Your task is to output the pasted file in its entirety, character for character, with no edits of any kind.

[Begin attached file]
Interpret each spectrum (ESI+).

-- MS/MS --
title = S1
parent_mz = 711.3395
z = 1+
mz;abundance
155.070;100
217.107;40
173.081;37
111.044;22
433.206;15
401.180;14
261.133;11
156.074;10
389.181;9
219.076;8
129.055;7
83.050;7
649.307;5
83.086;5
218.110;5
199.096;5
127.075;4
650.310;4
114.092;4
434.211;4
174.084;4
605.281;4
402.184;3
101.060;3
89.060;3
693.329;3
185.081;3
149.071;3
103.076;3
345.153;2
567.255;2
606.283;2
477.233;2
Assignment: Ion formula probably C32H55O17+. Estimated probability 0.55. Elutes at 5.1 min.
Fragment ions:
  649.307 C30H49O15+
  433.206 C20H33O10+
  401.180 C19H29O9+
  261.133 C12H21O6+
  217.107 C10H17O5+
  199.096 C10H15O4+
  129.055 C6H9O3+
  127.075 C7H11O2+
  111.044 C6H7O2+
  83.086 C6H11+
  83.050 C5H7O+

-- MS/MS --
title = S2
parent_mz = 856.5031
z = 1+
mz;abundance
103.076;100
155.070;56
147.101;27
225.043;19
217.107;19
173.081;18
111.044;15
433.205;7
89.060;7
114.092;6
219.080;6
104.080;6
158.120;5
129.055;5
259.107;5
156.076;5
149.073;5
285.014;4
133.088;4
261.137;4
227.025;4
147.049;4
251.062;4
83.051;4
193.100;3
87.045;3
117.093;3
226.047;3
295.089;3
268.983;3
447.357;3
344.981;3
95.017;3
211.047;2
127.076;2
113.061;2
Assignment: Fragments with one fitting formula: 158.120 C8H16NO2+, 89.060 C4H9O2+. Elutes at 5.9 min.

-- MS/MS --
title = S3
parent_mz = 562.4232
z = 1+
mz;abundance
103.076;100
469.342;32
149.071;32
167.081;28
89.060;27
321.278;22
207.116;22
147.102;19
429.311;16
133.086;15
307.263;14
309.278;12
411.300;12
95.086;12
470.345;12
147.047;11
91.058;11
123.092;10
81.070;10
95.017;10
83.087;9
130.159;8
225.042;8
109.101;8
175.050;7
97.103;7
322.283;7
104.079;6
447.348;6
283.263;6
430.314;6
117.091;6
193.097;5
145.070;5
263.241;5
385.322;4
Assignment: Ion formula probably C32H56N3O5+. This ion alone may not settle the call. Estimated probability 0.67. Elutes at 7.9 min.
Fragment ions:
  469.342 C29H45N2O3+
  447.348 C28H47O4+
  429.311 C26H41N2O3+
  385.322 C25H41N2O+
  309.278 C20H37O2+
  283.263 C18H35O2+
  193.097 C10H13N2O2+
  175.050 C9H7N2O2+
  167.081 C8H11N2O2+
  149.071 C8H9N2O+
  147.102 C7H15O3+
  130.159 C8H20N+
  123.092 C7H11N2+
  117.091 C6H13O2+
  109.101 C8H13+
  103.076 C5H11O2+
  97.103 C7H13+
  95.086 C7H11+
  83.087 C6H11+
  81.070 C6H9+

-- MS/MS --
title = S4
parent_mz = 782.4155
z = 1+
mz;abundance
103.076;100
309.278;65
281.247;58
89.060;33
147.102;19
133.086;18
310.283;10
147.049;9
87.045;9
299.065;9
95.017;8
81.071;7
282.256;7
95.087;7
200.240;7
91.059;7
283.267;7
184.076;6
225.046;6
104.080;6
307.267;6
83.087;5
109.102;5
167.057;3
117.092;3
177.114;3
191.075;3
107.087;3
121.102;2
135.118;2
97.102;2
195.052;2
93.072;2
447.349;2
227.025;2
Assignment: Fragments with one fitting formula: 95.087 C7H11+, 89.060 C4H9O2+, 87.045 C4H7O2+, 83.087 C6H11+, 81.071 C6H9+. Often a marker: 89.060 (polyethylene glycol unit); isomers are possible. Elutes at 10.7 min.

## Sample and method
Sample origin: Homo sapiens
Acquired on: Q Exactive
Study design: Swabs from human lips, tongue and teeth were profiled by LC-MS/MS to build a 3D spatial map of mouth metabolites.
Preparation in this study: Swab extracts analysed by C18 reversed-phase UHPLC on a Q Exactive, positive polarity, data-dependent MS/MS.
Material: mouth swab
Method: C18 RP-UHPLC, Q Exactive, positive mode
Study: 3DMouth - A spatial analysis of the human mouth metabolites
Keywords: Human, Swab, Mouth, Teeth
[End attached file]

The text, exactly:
Interpret each spectrum (ESI+).

-- MS/MS --
title = S1
parent_mz = 711.3395
z = 1+
mz;abundance
155.070;100
217.107;40
173.081;37
111.044;22
433.206;15
401.180;14
261.133;11
156.074;10
389.181;9
219.076;8
129.055;7
83.050;7
649.307;5
83.086;5
218.110;5
199.096;5
127.075;4
650.310;4
114.092;4
434.211;4
174.084;4
605.281;4
402.184;3
101.060;3
89.060;3
693.329;3
185.081;3
149.071;3
103.076;3
345.153;2
567.255;2
606.283;2
477.233;2
Assignment: Ion formula probably C32H55O17+. Estimated probability 0.55. Elutes at 5.1 min.
Fragment ions:
  649.307 C30H49O15+
  433.206 C20H33O10+
  401.180 C19H29O9+
  261.133 C12H21O6+
  217.107 C10H17O5+
  199.096 C10H15O4+
  129.055 C6H9O3+
  127.075 C7H11O2+
  111.044 C6H7O2+
  83.086 C6H11+
  83.050 C5H7O+

-- MS/MS --
title = S2
parent_mz = 856.5031
z = 1+
mz;abundance
103.076;100
155.070;56
147.101;27
225.043;19
217.107;19
173.081;18
111.044;15
433.205;7
89.060;7
114.092;6
219.080;6
104.080;6
158.120;5
129.055;5
259.107;5
156.076;5
149.073;5
285.014;4
133.088;4
261.137;4
227.025;4
147.049;4
251.062;4
83.051;4
193.100;3
87.045;3
117.093;3
226.047;3
295.089;3
268.983;3
447.357;3
344.981;3
95.017;3
211.047;2
127.076;2
113.061;2
Assignment: Fragments with one fitting formula: 158.120 C8H16NO2+, 89.060 C4H9O2+. Elutes at 5.9 min.

-- MS/MS --
title = S3
parent_mz = 562.4232
z = 1+
mz;abundance
103.076;100
469.342;32
149.071;32
167.081;28
89.060;27
321.278;22
207.116;22
147.102;19
429.311;16
133.086;15
307.263;14
309.278;12
411.300;12
95.086;12
470.345;12
147.047;11
91.058;11
123.092;10
81.070;10
95.017;10
83.087;9
130.159;8
225.042;8
109.101;8
175.050;7
97.103;7
322.283;7
104.079;6
447.348;6
283.263;6
430.314;6
117.091;6
193.097;5
145.070;5
263.241;5
385.322;4
Assignment: Ion formula probably C32H56N3O5+. This ion alone may not settle the call. Estimated probability 0.67. Elutes at 7.9 min.
Fragment ions:
  469.342 C29H45N2O3+
  447.348 C28H47O4+
  429.311 C26H41N2O3+
  385.322 C25H41N2O+
  309.278 C20H37O2+
  283.263 C18H35O2+
  193.097 C10H13N2O2+
  175.050 C9H7N2O2+
  167.081 C8H11N2O2+
  149.071 C8H9N2O+
  147.102 C7H15O3+
  130.159 C8H20N+
  123.092 C7H11N2+
  117.091 C6H13O2+
  109.101 C8H13+
  103.076 C5H11O2+
  97.103 C7H13+
  95.086 C7H11+
  83.087 C6H11+
  81.070 C6H9+

-- MS/MS --
title = S4
parent_mz = 782.4155
z = 1+
mz;abundance
103.076;100
309.278;65
281.247;58
89.060;33
147.102;19
133.086;18
310.283;10
147.049;9
87.045;9
299.065;9
95.017;8
81.071;7
282.256;7
95.087;7
200.240;7
91.059;7
283.267;7
184.076;6
225.046;6
104.080;6
307.267;6
83.087;5
109.102;5
167.057;3
117.092;3
177.114;3
191.075;3
107.087;3
121.102;2
135.118;2
97.102;2
195.052;2
93.072;2
447.349;2
227.025;2
Assignment: Fragments with one fitting formula: 95.087 C7H11+, 89.060 C4H9O2+, 87.045 C4H7O2+, 83.087 C6H11+, 81.071 C6H9+. Often a marker: 89.060 (polyethylene glycol unit); isomers are possible. Elutes at 10.7 min.

## Sample and method
Sample origin: Homo sapiens
Acquired on: Q Exactive
Study design: Swabs from human lips, tongue and teeth were profiled by LC-MS/MS to build a 3D spatial map of mouth metabolites.
Preparation in this study: Swab extracts analysed by C18 reversed-phase UHPLC on a Q Exactive, positive polarity, data-dependent MS/MS.
Material: mouth swab
Method: C18 RP-UHPLC, Q Exactive, positive mode
Study: 3DMouth - A spatial analysis of the human mouth metabolites
Keywords: Human, Swab, Mouth, Teeth